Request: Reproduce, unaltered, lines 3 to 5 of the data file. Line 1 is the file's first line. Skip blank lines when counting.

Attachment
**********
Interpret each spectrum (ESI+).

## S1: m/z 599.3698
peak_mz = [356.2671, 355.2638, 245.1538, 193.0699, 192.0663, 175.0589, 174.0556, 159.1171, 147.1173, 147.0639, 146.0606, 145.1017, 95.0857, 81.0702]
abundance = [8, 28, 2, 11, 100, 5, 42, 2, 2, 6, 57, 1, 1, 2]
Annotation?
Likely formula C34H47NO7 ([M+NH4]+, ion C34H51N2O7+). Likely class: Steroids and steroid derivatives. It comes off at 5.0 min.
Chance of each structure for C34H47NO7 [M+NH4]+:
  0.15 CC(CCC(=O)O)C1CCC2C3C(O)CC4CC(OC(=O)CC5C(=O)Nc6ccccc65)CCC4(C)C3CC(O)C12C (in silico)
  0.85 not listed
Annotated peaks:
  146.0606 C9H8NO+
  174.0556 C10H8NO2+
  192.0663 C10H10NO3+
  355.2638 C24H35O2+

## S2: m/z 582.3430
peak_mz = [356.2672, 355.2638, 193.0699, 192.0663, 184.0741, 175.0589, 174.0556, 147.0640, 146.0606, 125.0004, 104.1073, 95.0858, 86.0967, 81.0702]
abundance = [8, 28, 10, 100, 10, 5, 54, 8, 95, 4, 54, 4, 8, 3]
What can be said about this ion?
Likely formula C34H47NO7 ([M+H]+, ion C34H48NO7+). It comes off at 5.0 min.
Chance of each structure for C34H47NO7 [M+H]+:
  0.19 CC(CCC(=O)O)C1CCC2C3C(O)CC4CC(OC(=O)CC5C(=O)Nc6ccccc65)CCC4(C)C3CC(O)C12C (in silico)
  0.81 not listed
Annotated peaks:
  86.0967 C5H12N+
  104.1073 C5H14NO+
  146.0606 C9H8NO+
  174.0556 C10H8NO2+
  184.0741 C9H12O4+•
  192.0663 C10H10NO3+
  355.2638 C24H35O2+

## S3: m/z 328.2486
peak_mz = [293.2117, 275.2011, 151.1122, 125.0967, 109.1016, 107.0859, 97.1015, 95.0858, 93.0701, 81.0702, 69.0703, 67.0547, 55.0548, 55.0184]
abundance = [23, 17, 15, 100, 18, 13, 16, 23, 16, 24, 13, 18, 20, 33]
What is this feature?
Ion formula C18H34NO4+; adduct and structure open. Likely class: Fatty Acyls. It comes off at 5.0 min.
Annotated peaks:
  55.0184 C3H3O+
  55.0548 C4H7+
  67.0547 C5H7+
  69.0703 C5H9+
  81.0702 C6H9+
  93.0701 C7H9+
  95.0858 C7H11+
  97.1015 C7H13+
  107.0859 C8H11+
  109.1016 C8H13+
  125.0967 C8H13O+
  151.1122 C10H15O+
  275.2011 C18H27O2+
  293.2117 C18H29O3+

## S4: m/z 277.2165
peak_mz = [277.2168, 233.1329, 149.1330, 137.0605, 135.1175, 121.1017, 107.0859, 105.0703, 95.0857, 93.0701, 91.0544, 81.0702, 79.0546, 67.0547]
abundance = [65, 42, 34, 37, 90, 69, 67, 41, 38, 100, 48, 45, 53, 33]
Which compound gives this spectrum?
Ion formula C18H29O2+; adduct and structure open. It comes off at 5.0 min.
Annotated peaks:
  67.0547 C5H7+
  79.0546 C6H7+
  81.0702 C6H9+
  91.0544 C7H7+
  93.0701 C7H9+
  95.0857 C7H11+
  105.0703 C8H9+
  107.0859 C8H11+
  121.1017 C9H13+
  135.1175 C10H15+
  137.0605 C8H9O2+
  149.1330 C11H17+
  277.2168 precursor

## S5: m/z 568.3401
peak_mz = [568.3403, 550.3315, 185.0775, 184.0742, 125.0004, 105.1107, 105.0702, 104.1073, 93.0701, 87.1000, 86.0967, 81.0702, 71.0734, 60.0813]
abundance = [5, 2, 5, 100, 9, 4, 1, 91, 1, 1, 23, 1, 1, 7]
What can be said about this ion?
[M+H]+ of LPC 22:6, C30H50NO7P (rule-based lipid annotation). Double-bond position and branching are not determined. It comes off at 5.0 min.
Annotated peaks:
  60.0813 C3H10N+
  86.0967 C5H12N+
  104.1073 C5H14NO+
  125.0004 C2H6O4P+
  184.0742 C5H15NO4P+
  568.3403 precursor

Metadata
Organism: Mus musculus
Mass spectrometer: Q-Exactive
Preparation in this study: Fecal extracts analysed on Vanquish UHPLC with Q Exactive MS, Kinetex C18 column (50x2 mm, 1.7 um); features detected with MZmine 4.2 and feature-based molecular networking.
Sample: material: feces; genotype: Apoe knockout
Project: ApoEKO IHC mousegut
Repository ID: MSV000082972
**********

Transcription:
peak_mz = [356.2671, 355.2638, 245.1538, 193.0699, 192.0663, 175.0589, 174.0556, 159.1171, 147.1173, 147.0639, 146.0606, 145.1017, 95.0857, 81.0702]
abundance = [8, 28, 2, 11, 100, 5, 42, 2, 2, 6, 57, 1, 1, 2]
Annotation?